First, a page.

‘Vlogging’ combines videos, blogs to connect users in newer ways

By Brittany Abeijon

Many people across the world participate in blogging, a web log that acts as an Internet journal. But with media continuously being upgraded, vlogging, or video blogging, is causing many Internet media users to publicly display their own lives in a more powerful and personal way.

Nick Schmidt, 28, a frequent vlogger, teaches a group vlogging class at the Apple Store located inside the Illini Media Building, 512 E. Green St. Participating in a group class costs $15 an hour. Each participant creates his or her own video blog by the end of the class.

“To begin videoblogging, a basic digital camera would work,” Schmidt said. “Even your cell phone could work.”

Because of Schmidt’s active video blogging usage, he has been recognized by major television networks such as MTV and VH1, which both asked him to create video blogs consisting of “confessional” style video clips.

“With Web sites such as YouTube, your computer starts to become your TV,” Schmidt said.

Schmidt is debuting his current project today at www.projectelliott.com, a new job search engine with a more professional and advanced social networking community.

Another vlogger, Josh Leo, 23, works as a professional English-language radio producer, writer and voice-talent for the world-syndicated radio program, “Spotlight.”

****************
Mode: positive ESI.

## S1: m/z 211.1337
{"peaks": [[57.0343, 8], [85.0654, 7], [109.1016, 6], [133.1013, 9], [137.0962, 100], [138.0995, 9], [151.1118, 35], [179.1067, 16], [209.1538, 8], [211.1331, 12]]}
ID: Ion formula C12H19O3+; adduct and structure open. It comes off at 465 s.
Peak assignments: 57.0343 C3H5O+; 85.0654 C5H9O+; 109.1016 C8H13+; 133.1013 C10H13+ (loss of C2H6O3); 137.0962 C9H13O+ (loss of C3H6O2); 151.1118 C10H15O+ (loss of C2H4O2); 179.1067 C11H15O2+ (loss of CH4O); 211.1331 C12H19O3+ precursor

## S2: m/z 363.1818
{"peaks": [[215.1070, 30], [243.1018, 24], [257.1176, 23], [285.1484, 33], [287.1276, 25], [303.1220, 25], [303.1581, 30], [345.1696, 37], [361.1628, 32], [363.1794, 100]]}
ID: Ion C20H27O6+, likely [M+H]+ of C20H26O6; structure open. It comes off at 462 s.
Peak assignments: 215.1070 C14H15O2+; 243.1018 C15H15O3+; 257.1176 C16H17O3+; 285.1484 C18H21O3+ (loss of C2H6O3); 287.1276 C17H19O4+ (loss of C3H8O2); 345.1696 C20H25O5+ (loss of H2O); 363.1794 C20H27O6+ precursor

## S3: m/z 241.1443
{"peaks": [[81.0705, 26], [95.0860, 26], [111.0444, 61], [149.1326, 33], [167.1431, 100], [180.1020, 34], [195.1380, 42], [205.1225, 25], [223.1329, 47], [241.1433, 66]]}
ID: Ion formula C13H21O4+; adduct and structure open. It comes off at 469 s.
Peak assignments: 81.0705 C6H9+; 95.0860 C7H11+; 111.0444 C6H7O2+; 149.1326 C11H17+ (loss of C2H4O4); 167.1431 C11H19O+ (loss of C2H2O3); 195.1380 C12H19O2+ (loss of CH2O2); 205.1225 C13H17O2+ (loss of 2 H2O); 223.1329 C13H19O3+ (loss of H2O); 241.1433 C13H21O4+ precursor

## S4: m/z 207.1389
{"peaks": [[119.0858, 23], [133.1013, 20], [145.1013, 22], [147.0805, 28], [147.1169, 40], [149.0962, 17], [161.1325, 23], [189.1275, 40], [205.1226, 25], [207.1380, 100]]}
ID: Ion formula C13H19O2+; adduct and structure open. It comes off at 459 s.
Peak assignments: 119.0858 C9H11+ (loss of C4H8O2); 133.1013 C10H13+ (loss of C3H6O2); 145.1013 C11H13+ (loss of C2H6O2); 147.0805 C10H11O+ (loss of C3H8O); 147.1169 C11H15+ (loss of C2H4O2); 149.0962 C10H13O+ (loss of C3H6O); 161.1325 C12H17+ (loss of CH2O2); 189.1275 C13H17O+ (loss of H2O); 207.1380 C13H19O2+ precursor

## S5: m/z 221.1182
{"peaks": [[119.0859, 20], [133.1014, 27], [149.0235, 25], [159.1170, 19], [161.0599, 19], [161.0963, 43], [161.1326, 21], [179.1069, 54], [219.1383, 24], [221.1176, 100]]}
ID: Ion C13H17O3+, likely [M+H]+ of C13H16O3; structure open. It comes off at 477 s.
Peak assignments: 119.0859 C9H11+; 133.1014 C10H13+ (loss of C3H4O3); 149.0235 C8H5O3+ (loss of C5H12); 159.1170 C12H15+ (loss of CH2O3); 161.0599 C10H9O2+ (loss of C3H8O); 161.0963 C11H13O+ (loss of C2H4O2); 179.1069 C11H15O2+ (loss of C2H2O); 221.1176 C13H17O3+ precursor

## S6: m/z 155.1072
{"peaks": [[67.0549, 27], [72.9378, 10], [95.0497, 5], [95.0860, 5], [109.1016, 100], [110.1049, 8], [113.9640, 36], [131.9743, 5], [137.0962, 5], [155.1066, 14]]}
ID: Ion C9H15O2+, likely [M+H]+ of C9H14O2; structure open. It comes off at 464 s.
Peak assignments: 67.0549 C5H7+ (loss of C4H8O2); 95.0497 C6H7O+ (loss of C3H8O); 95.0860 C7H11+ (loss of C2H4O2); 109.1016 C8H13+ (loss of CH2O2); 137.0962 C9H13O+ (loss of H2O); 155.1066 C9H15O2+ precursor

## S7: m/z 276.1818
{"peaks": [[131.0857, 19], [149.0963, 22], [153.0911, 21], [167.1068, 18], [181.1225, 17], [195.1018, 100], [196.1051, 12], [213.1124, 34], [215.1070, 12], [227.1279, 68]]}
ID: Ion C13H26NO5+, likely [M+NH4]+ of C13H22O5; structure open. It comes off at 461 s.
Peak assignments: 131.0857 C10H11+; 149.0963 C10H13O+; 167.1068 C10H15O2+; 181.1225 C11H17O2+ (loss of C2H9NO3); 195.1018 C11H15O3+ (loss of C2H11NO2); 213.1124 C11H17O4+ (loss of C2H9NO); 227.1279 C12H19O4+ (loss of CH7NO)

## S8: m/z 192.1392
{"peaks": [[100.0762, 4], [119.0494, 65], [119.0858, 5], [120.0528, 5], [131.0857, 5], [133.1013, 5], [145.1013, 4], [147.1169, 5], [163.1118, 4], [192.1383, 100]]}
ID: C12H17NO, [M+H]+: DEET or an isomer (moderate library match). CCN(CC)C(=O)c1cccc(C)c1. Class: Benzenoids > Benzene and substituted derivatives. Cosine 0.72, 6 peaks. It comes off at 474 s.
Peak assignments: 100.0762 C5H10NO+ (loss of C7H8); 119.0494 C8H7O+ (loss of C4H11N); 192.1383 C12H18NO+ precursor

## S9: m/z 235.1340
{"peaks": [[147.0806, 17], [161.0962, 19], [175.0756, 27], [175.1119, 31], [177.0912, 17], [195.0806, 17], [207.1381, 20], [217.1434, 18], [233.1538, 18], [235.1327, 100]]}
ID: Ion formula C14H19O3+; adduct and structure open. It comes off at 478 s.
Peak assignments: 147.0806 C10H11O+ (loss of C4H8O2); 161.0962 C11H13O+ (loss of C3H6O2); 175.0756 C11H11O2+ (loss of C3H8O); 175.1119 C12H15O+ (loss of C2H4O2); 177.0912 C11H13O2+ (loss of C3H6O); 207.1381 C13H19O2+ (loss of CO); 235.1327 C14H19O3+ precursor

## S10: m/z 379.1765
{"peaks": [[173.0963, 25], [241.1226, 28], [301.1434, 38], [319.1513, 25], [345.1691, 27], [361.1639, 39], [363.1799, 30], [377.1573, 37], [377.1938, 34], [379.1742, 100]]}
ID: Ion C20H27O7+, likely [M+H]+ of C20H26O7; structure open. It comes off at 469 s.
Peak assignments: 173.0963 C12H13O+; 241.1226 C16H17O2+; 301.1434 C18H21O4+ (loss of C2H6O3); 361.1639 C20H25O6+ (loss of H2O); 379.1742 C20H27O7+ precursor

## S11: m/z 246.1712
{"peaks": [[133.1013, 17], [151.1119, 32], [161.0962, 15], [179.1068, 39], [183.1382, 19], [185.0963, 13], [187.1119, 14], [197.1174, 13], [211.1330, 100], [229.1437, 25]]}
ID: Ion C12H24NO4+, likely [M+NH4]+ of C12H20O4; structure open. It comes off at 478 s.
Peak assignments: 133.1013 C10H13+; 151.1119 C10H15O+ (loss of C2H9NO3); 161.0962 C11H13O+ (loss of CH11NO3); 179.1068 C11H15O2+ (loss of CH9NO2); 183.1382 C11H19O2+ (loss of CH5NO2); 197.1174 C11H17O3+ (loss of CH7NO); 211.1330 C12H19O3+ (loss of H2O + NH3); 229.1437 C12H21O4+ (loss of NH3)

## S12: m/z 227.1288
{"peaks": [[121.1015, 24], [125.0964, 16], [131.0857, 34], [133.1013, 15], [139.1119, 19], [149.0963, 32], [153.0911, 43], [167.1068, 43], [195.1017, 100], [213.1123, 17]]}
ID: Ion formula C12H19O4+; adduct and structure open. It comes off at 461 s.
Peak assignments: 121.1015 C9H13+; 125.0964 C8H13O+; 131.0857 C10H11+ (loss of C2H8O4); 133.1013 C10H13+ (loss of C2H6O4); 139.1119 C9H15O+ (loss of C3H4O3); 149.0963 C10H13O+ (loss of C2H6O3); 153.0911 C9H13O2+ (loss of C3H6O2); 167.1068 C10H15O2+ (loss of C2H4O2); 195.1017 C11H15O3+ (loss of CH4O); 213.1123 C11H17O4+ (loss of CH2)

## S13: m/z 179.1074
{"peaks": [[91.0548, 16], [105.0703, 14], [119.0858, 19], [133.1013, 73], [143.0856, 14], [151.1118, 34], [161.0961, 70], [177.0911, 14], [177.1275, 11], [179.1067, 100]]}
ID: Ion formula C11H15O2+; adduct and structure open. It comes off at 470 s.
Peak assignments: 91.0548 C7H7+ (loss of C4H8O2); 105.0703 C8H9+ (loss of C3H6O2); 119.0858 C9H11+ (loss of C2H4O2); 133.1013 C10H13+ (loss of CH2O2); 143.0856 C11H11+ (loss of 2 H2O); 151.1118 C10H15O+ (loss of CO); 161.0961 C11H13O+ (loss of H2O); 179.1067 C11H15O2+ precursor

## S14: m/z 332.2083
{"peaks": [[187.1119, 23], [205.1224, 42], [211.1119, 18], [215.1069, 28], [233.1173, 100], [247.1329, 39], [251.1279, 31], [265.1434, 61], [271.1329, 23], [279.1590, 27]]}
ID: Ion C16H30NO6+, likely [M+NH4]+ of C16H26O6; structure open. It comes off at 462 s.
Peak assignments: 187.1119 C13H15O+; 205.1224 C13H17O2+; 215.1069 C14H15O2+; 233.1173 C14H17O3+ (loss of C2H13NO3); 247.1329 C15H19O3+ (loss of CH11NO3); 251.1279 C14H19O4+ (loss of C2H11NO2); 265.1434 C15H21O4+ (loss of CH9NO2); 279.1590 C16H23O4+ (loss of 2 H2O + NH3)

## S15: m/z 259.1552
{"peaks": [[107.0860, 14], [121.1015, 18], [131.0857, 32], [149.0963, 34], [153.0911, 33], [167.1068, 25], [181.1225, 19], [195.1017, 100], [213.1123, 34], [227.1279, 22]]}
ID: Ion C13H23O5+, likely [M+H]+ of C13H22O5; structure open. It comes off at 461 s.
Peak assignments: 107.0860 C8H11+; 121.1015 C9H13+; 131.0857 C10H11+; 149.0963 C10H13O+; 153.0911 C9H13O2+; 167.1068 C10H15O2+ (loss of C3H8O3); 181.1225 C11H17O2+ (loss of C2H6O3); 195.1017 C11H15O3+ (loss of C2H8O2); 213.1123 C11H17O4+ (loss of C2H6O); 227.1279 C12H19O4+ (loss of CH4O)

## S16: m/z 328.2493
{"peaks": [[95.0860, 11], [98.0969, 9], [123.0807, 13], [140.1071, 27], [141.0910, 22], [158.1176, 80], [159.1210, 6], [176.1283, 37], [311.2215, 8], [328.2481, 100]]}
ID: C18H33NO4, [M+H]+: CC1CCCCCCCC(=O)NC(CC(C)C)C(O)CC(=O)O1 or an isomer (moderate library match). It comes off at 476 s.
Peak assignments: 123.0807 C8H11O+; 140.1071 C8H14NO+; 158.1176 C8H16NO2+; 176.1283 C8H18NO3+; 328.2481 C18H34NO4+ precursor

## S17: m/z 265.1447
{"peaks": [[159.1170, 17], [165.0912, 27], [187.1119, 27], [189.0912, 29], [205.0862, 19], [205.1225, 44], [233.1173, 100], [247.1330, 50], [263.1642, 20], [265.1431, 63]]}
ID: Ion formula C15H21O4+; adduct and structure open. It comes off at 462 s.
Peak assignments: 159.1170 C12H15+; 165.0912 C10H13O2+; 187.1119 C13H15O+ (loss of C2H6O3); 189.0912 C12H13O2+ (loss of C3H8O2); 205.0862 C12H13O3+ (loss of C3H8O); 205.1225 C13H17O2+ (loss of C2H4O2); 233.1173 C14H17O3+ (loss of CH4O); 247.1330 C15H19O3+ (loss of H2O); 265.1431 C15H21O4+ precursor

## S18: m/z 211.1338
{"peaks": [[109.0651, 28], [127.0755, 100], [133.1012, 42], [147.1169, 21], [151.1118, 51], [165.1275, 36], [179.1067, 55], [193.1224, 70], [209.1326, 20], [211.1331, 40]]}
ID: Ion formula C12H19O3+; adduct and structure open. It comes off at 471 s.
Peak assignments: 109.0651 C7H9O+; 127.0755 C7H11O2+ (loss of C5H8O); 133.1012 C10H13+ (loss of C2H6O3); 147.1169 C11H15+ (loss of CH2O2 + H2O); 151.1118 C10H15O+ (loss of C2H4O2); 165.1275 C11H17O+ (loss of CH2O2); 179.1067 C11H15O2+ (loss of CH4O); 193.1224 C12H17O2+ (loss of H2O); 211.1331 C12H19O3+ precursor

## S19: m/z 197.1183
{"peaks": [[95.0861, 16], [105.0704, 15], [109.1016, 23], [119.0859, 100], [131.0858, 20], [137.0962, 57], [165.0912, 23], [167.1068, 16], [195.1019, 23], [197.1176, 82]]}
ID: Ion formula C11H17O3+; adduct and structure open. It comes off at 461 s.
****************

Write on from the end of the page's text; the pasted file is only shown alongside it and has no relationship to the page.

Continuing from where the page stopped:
He began blogging simply to keep in touch with his friends and family but has since created his own personal vlogging Web site.

“There is no typical vlog,” Leo said. “They can be experimental videos, personal diary videos, shows about specific topics, fancy production, amateur production, everything.”

Leo said the future success of vlogging is difficult to predict, but said the concept acts much like magazines by catering to smaller audiences.

Video blogs will provide content to those who feel neglected by traditional media like newspapers, Leo added.

Sunny Gault, 29, an Internet television producer and host, admires vlogging because of the direct connection that opens doors for global communication.

Most recently, candidates for the 2008 presidential election are trying to establish a more personal connection with potential voters through the help of a videoblog.

“It’s much more powerful to see them talking directly to their constituents instead of having everything passed down through the media,” Gault said. “I do believe the idea of ‘Internet television’ will be far more popular than blogging.”

Jay Dedman, 33, and Ryan Hudson, 27, consider themselves videobloggers, and began in 2004 while they were working together for a television network in Manhattan, N.Y.

They found it extremely difficult to get any ideas onto the screen.

Once they realized they could publish videos easily online, they formed a mailing list to teach others what they knew and an active community formed.

“Imagine when you can sit down at your computer and find out about the world through little videos made by people in places you’ll never visit,” Hudson said.

“Imagine that you can then have conversations about that video with people you may never meet. Imagine when you can contact the person who made the video directly. Imagine how much clearer the world may be,” he said.